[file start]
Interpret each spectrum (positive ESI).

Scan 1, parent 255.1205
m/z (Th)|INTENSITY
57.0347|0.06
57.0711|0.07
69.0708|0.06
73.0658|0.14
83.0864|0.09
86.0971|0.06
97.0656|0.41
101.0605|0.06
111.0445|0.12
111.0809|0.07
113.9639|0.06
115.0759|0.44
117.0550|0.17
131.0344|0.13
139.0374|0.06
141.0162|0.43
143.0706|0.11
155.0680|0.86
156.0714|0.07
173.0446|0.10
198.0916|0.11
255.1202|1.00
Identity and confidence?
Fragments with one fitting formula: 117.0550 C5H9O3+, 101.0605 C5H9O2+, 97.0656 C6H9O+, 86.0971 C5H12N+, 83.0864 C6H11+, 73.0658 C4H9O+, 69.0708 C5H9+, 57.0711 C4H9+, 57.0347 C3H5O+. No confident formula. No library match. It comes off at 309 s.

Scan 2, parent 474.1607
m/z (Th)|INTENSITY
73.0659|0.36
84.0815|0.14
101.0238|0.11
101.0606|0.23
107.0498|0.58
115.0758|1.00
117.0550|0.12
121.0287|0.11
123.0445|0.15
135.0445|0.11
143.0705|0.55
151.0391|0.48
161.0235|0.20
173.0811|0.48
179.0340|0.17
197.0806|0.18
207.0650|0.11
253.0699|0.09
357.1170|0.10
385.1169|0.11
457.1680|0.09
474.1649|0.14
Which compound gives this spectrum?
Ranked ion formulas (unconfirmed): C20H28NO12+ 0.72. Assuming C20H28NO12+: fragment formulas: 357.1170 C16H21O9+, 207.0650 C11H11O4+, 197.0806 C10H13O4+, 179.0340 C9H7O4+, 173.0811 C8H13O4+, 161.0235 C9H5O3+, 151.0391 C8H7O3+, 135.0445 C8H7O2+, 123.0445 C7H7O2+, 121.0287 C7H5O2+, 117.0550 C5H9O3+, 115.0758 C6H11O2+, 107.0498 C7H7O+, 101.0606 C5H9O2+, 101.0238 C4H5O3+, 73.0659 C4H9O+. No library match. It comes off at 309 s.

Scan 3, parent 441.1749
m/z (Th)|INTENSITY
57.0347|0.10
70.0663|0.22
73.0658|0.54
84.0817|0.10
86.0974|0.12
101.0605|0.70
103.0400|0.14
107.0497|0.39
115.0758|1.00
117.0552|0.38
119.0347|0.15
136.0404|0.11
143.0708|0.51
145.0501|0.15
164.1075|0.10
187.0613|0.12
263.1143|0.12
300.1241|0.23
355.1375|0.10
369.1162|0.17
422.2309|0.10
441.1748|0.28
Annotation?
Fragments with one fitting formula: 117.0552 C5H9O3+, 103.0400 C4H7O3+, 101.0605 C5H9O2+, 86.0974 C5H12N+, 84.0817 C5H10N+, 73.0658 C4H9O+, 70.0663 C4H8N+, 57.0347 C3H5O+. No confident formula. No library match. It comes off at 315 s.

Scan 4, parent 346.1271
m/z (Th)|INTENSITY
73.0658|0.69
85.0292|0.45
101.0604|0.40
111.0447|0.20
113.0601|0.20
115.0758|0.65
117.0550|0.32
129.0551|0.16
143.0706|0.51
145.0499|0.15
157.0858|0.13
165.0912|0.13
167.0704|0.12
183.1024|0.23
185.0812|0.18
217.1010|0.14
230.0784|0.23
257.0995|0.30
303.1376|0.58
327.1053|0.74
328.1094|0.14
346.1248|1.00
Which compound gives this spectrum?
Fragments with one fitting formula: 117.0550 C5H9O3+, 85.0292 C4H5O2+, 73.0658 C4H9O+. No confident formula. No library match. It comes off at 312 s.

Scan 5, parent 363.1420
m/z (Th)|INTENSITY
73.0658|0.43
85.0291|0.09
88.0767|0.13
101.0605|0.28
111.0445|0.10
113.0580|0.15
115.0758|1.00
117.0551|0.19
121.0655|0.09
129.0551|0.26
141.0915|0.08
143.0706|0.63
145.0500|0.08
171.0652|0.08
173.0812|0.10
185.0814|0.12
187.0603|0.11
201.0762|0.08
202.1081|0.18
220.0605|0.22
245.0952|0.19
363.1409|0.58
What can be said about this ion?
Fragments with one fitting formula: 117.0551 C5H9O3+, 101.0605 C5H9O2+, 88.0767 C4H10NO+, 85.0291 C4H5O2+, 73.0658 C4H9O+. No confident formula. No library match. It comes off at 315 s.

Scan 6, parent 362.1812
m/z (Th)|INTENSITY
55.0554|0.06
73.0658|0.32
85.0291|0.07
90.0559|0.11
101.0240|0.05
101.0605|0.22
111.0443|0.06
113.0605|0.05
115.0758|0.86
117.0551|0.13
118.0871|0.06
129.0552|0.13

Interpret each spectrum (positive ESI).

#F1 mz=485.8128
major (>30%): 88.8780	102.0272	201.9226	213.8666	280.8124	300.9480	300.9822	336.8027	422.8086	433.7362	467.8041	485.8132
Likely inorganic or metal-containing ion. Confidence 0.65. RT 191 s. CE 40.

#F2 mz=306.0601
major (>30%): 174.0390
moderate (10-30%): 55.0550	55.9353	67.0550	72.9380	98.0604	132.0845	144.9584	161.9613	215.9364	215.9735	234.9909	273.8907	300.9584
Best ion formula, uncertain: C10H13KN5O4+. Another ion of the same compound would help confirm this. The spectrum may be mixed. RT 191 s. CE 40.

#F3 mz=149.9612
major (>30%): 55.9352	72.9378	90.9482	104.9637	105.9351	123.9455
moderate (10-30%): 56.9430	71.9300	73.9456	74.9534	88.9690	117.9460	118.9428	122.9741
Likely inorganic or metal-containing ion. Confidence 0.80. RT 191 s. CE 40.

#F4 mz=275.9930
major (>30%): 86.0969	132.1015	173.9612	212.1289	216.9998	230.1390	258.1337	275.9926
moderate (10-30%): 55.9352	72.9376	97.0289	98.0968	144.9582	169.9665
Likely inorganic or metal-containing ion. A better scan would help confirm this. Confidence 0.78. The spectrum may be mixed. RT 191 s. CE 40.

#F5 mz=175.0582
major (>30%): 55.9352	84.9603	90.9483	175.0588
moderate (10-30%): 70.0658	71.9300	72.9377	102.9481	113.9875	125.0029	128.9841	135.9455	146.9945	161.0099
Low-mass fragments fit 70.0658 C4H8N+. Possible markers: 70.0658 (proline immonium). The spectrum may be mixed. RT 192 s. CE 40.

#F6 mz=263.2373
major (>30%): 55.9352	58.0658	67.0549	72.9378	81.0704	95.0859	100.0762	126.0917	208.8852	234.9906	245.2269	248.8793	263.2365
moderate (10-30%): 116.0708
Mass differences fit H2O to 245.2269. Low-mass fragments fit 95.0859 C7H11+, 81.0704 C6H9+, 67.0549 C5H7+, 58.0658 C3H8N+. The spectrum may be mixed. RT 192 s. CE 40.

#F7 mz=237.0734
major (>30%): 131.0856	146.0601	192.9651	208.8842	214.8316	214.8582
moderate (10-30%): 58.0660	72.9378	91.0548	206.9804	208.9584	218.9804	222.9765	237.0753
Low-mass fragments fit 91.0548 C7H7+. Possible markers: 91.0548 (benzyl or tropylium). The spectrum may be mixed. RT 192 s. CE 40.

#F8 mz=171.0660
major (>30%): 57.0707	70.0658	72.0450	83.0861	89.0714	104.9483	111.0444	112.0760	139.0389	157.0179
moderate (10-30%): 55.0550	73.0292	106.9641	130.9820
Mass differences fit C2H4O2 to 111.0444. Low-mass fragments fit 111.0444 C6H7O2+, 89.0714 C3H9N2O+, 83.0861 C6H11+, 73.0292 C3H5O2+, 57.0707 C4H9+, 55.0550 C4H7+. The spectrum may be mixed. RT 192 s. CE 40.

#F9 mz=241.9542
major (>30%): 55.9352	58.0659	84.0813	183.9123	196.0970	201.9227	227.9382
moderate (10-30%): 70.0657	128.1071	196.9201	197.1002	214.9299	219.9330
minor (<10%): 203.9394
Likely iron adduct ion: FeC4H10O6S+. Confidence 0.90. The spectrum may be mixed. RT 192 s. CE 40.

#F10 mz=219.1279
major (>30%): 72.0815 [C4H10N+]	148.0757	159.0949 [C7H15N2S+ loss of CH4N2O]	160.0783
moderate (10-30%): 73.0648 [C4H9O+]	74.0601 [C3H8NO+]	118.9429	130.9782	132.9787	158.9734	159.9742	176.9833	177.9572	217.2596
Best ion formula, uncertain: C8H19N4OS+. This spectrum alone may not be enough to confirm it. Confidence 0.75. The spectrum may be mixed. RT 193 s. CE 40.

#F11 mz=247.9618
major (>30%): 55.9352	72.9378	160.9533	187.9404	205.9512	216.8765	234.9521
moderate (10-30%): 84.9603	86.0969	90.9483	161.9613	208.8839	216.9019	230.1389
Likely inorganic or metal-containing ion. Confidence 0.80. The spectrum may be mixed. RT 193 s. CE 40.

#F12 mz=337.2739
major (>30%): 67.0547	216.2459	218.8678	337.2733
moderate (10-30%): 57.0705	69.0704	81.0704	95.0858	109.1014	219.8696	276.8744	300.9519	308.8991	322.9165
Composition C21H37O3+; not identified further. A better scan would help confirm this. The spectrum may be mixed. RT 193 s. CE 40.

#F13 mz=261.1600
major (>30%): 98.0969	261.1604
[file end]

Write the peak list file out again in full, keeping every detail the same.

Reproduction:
Interpret each spectrum (positive ESI).

Scan 1, parent 255.1205
m/z (Th)|INTENSITY
57.0347|0.06
57.0711|0.07
69.0708|0.06
73.0658|0.14
83.0864|0.09
86.0971|0.06
97.0656|0.41
101.0605|0.06
111.0445|0.12
111.0809|0.07
113.9639|0.06
115.0759|0.44
117.0550|0.17
131.0344|0.13
139.0374|0.06
141.0162|0.43
143.0706|0.11
155.0680|0.86
156.0714|0.07
173.0446|0.10
198.0916|0.11
255.1202|1.00
Identity and confidence?
Fragments with one fitting formula: 117.0550 C5H9O3+, 101.0605 C5H9O2+, 97.0656 C6H9O+, 86.0971 C5H12N+, 83.0864 C6H11+, 73.0658 C4H9O+, 69.0708 C5H9+, 57.0711 C4H9+, 57.0347 C3H5O+. No confident formula. No library match. It comes off at 309 s.

Scan 2, parent 474.1607
m/z (Th)|INTENSITY
73.0659|0.36
84.0815|0.14
101.0238|0.11
101.0606|0.23
107.0498|0.58
115.0758|1.00
117.0550|0.12
121.0287|0.11
123.0445|0.15
135.0445|0.11
143.0705|0.55
151.0391|0.48
161.0235|0.20
173.0811|0.48
179.0340|0.17
197.0806|0.18
207.0650|0.11
253.0699|0.09
357.1170|0.10
385.1169|0.11
457.1680|0.09
474.1649|0.14
Which compound gives this spectrum?
Ranked ion formulas (unconfirmed): C20H28NO12+ 0.72. Assuming C20H28NO12+: fragment formulas: 357.1170 C16H21O9+, 207.0650 C11H11O4+, 197.0806 C10H13O4+, 179.0340 C9H7O4+, 173.0811 C8H13O4+, 161.0235 C9H5O3+, 151.0391 C8H7O3+, 135.0445 C8H7O2+, 123.0445 C7H7O2+, 121.0287 C7H5O2+, 117.0550 C5H9O3+, 115.0758 C6H11O2+, 107.0498 C7H7O+, 101.0606 C5H9O2+, 101.0238 C4H5O3+, 73.0659 C4H9O+. No library match. It comes off at 309 s.

Scan 3, parent 441.1749
m/z (Th)|INTENSITY
57.0347|0.10
70.0663|0.22
73.0658|0.54
84.0817|0.10
86.0974|0.12
101.0605|0.70
103.0400|0.14
107.0497|0.39
115.0758|1.00
117.0552|0.38
119.0347|0.15
136.0404|0.11
143.0708|0.51
145.0501|0.15
164.1075|0.10
187.0613|0.12
263.1143|0.12
300.1241|0.23
355.1375|0.10
369.1162|0.17
422.2309|0.10
441.1748|0.28
Annotation?
Fragments with one fitting formula: 117.0552 C5H9O3+, 103.0400 C4H7O3+, 101.0605 C5H9O2+, 86.0974 C5H12N+, 84.0817 C5H10N+, 73.0658 C4H9O+, 70.0663 C4H8N+, 57.0347 C3H5O+. No confident formula. No library match. It comes off at 315 s.

Scan 4, parent 346.1271
m/z (Th)|INTENSITY
73.0658|0.69
85.0292|0.45
101.0604|0.40
111.0447|0.20
113.0601|0.20
115.0758|0.65
117.0550|0.32
129.0551|0.16
143.0706|0.51
145.0499|0.15
157.0858|0.13
165.0912|0.13
167.0704|0.12
183.1024|0.23
185.0812|0.18
217.1010|0.14
230.0784|0.23
257.0995|0.30
303.1376|0.58
327.1053|0.74
328.1094|0.14
346.1248|1.00
Which compound gives this spectrum?
Fragments with one fitting formula: 117.0550 C5H9O3+, 85.0292 C4H5O2+, 73.0658 C4H9O+. No confident formula. No library match. It comes off at 312 s.

Scan 5, parent 363.1420
m/z (Th)|INTENSITY
73.0658|0.43
85.0291|0.09
88.0767|0.13
101.0605|0.28
111.0445|0.10
113.0580|0.15
115.0758|1.00
117.0551|0.19
121.0655|0.09
129.0551|0.26
141.0915|0.08
143.0706|0.63
145.0500|0.08
171.0652|0.08
173.0812|0.10
185.0814|0.12
187.0603|0.11
201.0762|0.08
202.1081|0.18
220.0605|0.22
245.0952|0.19
363.1409|0.58
What can be said about this ion?
Fragments with one fitting formula: 117.0551 C5H9O3+, 101.0605 C5H9O2+, 88.0767 C4H10NO+, 85.0291 C4H5O2+, 73.0658 C4H9O+. No confident formula. No library match. It comes off at 315 s.

Scan 6, parent 362.1812
m/z (Th)|INTENSITY
55.0554|0.06
73.0658|0.32
85.0291|0.07
90.0559|0.11
101.0240|0.05
101.0605|0.22
111.0443|0.06
113.0605|0.05
115.0758|0.86
117.0551|0.13
118.0871|0.06
129.0552|0.13

Interpret each spectrum (positive ESI).

#F1 mz=485.8128
major (>30%): 88.8780	102.0272	201.9226	213.8666	280.8124	300.9480	300.9822	336.8027	422.8086	433.7362	467.8041	485.8132
Likely inorganic or metal-containing ion. Confidence 0.65. RT 191 s. CE 40.

#F2 mz=306.0601
major (>30%): 174.0390
moderate (10-30%): 55.0550	55.9353	67.0550	72.9380	98.0604	132.0845	144.9584	161.9613	215.9364	215.9735	234.9909	273.8907	300.9584
Best ion formula, uncertain: C10H13KN5O4+. Another ion of the same compound would help confirm this. The spectrum may be mixed. RT 191 s. CE 40.

#F3 mz=149.9612
major (>30%): 55.9352	72.9378	90.9482	104.9637	105.9351	123.9455
moderate (10-30%): 56.9430	71.9300	73.9456	74.9534	88.9690	117.9460	118.9428	122.9741
Likely inorganic or metal-containing ion. Confidence 0.80. RT 191 s. CE 40.

#F4 mz=275.9930
major (>30%): 86.0969	132.1015	173.9612	212.1289	216.9998	230.1390	258.1337	275.9926
moderate (10-30%): 55.9352	72.9376	97.0289	98.0968	144.9582	169.9665
Likely inorganic or metal-containing ion. A better scan would help confirm this. Confidence 0.78. The spectrum may be mixed. RT 191 s. CE 40.

#F5 mz=175.0582
major (>30%): 55.9352	84.9603	90.9483	175.0588
moderate (10-30%): 70.0658	71.9300	72.9377	102.9481	113.9875	125.0029	128.9841	135.9455	146.9945	161.0099
Low-mass fragments fit 70.0658 C4H8N+. Possible markers: 70.0658 (proline immonium). The spectrum may be mixed. RT 192 s. CE 40.

#F6 mz=263.2373
major (>30%): 55.9352	58.0658	67.0549	72.9378	81.0704	95.0859	100.0762	126.0917	208.8852	234.9906	245.2269	248.8793	263.2365
moderate (10-30%): 116.0708
Mass differences fit H2O to 245.2269. Low-mass fragments fit 95.0859 C7H11+, 81.0704 C6H9+, 67.0549 C5H7+, 58.0658 C3H8N+. The spectrum may be mixed. RT 192 s. CE 40.

#F7 mz=237.0734
major (>30%): 131.0856	146.0601	192.9651	208.8842	214.8316	214.8582
moderate (10-30%): 58.0660	72.9378	91.0548	206.9804	208.9584	218.9804	222.9765	237.0753
Low-mass fragments fit 91.0548 C7H7+. Possible markers: 91.0548 (benzyl or tropylium). The spectrum may be mixed. RT 192 s. CE 40.

#F8 mz=171.0660
major (>30%): 57.0707	70.0658	72.0450	83.0861	89.0714	104.9483	111.0444	112.0760	139.0389	157.0179
moderate (10-30%): 55.0550	73.0292	106.9641	130.9820
Mass differences fit C2H4O2 to 111.0444. Low-mass fragments fit 111.0444 C6H7O2+, 89.0714 C3H9N2O+, 83.0861 C6H11+, 73.0292 C3H5O2+, 57.0707 C4H9+, 55.0550 C4H7+. The spectrum may be mixed. RT 192 s. CE 40.

#F9 mz=241.9542
major (>30%): 55.9352	58.0659	84.0813	183.9123	196.0970	201.9227	227.9382
moderate (10-30%): 70.0657	128.1071	196.9201	197.1002	214.9299	219.9330
minor (<10%): 203.9394
Likely iron adduct ion: FeC4H10O6S+. Confidence 0.90. The spectrum may be mixed. RT 192 s. CE 40.

#F10 mz=219.1279
major (>30%): 72.0815 [C4H10N+]	148.0757	159.0949 [C7H15N2S+ loss of CH4N2O]	160.0783
moderate (10-30%): 73.0648 [C4H9O+]	74.0601 [C3H8NO+]	118.9429	130.9782	132.9787	158.9734	159.9742	176.9833	177.9572	217.2596
Best ion formula, uncertain: C8H19N4OS+. This spectrum alone may not be enough to confirm it. Confidence 0.75. The spectrum may be mixed. RT 193 s. CE 40.

#F11 mz=247.9618
major (>30%): 55.9352	72.9378	160.9533	187.9404	205.9512	216.8765	234.9521
moderate (10-30%): 84.9603	86.0969	90.9483	161.9613	208.8839	216.9019	230.1389
Likely inorganic or metal-containing ion. Confidence 0.80. The spectrum may be mixed. RT 193 s. CE 40.

#F12 mz=337.2739
major (>30%): 67.0547	216.2459	218.8678	337.2733
moderate (10-30%): 57.0705	69.0704	81.0704	95.0858	109.1014	219.8696	276.8744	300.9519	308.8991	322.9165
Composition C21H37O3+; not identified further. A better scan would help confirm this. The spectrum may be mixed. RT 193 s. CE 40.

#F13 mz=261.1600
major (>30%): 98.0969	261.1604